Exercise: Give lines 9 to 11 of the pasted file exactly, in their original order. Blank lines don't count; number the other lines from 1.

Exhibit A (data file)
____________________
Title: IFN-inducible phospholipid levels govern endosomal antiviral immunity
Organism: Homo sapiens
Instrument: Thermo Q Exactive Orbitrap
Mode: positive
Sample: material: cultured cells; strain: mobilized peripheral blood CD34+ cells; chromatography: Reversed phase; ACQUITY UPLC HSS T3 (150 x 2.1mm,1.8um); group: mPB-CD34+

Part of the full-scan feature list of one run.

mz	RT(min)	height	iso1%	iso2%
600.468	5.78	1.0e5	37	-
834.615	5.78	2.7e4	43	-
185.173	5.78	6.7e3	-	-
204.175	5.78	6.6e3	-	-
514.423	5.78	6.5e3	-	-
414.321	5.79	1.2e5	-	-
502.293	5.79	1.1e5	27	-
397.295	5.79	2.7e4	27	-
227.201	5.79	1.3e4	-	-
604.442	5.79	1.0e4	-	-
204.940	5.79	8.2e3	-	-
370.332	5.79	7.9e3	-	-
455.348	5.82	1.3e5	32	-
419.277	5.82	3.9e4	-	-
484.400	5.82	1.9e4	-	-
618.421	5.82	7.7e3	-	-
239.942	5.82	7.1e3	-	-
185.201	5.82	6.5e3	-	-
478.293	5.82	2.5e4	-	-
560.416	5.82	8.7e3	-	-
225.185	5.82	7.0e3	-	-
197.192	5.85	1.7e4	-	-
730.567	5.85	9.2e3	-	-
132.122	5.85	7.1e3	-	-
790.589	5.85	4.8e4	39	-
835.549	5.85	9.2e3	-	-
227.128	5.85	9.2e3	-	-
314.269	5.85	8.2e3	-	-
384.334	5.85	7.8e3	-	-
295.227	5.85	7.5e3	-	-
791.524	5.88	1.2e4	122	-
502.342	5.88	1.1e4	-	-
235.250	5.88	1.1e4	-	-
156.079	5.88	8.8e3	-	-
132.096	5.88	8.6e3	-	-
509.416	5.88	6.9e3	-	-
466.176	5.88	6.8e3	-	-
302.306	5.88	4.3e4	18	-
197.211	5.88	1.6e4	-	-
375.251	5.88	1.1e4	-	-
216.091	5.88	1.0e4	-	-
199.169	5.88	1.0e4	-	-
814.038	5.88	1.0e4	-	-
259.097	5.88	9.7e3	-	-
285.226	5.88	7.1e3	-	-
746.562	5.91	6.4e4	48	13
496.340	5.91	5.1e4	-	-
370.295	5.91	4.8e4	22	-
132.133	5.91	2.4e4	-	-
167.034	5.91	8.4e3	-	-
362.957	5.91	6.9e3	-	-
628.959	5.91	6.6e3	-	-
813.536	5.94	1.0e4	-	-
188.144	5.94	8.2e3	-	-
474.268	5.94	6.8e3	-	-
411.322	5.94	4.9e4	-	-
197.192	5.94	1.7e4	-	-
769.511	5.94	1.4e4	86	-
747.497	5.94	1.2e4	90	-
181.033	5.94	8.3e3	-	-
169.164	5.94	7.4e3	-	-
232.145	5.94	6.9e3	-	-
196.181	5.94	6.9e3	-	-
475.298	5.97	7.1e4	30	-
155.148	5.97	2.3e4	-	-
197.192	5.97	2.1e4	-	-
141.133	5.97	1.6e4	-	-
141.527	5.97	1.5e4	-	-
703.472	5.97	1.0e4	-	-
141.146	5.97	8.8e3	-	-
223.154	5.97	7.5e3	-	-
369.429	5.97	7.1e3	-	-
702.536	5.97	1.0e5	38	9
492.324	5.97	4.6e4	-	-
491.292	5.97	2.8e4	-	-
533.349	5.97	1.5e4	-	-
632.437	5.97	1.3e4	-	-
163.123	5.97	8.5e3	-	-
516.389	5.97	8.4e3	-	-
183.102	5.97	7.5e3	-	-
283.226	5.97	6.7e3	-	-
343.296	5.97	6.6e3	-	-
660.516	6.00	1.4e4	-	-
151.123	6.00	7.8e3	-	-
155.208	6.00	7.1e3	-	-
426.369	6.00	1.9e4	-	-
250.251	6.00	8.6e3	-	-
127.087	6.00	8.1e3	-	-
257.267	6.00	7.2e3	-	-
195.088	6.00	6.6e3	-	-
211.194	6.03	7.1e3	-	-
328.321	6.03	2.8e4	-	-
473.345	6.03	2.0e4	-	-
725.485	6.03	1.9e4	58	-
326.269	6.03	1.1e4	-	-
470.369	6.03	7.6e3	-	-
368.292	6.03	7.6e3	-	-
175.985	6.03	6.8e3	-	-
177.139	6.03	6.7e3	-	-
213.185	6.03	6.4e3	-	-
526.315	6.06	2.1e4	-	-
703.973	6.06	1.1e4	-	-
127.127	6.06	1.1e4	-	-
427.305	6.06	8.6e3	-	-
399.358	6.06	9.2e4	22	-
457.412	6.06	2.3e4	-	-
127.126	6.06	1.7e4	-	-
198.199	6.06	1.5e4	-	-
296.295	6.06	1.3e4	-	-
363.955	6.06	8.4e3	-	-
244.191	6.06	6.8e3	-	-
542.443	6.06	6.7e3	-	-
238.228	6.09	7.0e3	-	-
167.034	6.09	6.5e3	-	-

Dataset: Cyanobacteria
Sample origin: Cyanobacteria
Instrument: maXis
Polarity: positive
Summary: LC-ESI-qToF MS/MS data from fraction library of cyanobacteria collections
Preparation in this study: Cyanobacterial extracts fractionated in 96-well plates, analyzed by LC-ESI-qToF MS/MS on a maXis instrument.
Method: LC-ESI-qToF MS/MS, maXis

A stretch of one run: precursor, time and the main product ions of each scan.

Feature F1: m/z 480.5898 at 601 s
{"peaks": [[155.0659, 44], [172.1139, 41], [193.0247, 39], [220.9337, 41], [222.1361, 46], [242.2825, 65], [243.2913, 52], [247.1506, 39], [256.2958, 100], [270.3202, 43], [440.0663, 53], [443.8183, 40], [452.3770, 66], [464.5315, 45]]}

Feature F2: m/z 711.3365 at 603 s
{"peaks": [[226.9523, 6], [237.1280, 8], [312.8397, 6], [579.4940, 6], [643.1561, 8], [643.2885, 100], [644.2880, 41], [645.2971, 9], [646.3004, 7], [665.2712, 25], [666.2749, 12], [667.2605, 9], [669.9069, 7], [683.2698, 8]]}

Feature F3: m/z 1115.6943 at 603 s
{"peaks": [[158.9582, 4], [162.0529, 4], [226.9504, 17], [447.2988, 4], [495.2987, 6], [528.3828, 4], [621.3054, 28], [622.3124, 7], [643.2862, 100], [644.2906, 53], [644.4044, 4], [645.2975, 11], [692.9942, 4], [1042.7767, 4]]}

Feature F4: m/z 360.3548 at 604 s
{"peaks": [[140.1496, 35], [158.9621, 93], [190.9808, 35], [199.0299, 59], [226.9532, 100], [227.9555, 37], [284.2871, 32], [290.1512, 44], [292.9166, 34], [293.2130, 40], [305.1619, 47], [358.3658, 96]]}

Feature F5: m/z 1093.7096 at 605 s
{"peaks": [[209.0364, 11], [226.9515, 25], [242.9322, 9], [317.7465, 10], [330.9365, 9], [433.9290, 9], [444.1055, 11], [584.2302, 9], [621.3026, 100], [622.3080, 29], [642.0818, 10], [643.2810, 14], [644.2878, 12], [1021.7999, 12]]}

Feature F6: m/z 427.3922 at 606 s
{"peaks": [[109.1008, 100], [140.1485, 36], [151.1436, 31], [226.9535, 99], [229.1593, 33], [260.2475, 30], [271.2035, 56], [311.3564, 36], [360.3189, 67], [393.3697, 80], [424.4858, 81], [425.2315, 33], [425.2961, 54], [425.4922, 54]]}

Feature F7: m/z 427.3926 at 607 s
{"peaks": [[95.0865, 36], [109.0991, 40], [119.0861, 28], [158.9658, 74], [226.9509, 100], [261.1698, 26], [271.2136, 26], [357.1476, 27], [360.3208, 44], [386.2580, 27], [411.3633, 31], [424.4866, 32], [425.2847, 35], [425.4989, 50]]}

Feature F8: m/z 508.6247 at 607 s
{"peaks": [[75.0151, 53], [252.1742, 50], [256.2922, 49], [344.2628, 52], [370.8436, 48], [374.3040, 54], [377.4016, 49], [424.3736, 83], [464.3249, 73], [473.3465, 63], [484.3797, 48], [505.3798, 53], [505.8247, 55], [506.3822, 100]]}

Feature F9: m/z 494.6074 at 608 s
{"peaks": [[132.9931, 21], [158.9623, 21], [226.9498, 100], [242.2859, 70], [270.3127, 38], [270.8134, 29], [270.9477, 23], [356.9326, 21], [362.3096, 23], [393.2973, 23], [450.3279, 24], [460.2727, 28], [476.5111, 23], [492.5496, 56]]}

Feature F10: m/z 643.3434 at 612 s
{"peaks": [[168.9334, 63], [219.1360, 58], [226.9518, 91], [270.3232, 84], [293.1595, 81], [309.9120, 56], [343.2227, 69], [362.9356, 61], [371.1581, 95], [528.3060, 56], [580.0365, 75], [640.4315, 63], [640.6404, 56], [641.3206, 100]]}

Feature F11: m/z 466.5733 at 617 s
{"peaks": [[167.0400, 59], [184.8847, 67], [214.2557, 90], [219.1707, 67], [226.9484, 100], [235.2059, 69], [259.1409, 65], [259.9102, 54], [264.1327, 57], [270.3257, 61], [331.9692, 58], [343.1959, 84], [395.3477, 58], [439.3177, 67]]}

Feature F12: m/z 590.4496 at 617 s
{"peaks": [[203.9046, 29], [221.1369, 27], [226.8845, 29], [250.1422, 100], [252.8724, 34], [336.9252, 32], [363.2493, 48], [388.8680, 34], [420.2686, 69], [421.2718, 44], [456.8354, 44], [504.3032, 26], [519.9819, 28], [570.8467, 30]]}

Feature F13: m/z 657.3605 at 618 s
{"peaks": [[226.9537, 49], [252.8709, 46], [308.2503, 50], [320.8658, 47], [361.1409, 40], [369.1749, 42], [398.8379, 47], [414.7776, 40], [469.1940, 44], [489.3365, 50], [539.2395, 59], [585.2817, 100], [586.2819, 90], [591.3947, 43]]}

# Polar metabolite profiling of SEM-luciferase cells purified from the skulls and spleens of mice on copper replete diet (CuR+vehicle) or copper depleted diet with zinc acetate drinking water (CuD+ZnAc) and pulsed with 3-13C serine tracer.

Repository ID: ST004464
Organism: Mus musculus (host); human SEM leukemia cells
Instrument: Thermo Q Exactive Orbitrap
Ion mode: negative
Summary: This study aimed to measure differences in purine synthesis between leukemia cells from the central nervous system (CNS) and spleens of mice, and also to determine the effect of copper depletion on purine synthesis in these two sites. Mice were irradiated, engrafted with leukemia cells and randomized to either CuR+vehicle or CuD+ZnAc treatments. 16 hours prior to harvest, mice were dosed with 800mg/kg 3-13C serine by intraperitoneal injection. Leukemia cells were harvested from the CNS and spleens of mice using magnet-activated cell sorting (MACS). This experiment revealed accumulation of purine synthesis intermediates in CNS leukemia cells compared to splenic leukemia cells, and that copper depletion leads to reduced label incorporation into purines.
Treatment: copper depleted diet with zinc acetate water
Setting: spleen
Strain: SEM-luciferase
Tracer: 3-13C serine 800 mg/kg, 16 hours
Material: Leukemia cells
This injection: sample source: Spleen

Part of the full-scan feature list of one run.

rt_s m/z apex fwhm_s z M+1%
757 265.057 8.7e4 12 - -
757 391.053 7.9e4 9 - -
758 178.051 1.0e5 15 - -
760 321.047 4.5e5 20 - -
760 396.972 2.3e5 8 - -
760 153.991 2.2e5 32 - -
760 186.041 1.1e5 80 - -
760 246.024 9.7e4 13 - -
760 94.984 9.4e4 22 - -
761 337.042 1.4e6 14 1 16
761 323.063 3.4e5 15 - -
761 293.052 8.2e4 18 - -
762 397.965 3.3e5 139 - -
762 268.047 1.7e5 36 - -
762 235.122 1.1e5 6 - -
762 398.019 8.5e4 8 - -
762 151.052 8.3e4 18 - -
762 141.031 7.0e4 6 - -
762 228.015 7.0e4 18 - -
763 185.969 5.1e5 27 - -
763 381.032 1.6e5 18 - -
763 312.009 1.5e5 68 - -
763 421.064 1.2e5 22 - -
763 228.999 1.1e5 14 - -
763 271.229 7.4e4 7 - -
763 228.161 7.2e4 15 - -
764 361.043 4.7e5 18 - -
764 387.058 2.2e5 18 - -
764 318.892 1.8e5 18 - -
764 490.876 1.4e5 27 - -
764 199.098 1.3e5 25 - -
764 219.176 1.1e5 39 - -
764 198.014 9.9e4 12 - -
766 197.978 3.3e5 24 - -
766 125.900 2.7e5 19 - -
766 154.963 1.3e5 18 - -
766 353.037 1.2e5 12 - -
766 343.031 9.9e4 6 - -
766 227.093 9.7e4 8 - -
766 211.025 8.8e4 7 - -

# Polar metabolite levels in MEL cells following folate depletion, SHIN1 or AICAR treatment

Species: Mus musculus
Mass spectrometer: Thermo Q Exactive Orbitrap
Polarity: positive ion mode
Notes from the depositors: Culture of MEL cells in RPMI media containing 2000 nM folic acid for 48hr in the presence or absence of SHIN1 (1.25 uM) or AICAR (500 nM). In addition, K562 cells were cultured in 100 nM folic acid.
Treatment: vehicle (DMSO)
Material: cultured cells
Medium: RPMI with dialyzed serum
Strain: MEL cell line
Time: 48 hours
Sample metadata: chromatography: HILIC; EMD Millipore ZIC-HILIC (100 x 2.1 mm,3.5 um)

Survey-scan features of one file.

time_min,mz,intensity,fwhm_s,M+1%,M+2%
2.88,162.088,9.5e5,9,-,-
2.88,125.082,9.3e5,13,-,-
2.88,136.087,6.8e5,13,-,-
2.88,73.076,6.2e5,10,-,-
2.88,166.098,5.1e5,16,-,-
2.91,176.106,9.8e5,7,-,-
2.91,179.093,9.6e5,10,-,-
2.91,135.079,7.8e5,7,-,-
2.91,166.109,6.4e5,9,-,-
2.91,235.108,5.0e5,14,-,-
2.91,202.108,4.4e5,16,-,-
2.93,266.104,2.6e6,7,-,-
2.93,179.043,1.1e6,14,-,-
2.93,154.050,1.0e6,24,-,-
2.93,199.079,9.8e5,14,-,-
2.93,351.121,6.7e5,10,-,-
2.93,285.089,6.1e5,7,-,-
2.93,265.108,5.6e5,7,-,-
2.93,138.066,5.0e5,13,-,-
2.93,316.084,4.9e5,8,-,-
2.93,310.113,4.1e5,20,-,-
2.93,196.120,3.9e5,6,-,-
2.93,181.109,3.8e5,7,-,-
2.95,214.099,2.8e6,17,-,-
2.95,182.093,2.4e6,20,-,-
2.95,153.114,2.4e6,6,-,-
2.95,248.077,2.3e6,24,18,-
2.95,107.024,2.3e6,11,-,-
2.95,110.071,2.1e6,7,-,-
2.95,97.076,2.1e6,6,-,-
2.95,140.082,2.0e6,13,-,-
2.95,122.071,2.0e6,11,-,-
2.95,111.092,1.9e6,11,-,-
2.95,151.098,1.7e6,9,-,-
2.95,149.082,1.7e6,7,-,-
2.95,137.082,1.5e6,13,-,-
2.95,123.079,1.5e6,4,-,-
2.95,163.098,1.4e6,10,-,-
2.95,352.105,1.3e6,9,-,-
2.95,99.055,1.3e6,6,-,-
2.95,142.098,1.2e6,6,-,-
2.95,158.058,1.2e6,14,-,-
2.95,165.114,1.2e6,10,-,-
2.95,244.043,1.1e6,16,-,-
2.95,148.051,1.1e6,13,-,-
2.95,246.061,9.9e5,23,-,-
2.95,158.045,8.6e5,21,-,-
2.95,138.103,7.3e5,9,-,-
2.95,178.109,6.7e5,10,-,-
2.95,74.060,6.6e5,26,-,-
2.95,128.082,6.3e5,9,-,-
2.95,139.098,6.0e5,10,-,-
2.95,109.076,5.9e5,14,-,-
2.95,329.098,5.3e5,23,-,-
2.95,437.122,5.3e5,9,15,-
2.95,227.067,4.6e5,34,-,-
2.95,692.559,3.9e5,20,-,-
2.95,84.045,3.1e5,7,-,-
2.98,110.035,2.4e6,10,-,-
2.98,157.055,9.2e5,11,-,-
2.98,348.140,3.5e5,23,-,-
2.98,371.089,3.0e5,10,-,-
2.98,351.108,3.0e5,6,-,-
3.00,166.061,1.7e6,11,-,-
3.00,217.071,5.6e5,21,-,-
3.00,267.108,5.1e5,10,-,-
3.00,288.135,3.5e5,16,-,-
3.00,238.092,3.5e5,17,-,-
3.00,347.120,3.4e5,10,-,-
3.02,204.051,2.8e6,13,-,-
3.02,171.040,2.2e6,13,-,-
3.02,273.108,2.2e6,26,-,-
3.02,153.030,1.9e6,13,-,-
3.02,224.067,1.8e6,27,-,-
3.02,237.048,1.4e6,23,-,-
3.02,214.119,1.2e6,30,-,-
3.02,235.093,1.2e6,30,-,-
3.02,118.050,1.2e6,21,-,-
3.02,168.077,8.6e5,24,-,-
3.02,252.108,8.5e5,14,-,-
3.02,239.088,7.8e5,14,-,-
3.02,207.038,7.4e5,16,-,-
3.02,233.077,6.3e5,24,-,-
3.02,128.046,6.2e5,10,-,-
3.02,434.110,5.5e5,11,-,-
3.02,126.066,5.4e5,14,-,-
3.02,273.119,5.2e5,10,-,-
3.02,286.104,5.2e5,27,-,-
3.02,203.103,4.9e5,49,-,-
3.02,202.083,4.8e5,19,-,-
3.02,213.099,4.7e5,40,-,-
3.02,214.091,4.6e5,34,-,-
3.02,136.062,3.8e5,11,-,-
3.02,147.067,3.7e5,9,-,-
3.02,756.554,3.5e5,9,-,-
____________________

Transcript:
834.615	5.78	2.7e4	43	-
185.173	5.78	6.7e3	-	-
204.175	5.78	6.6e3	-	-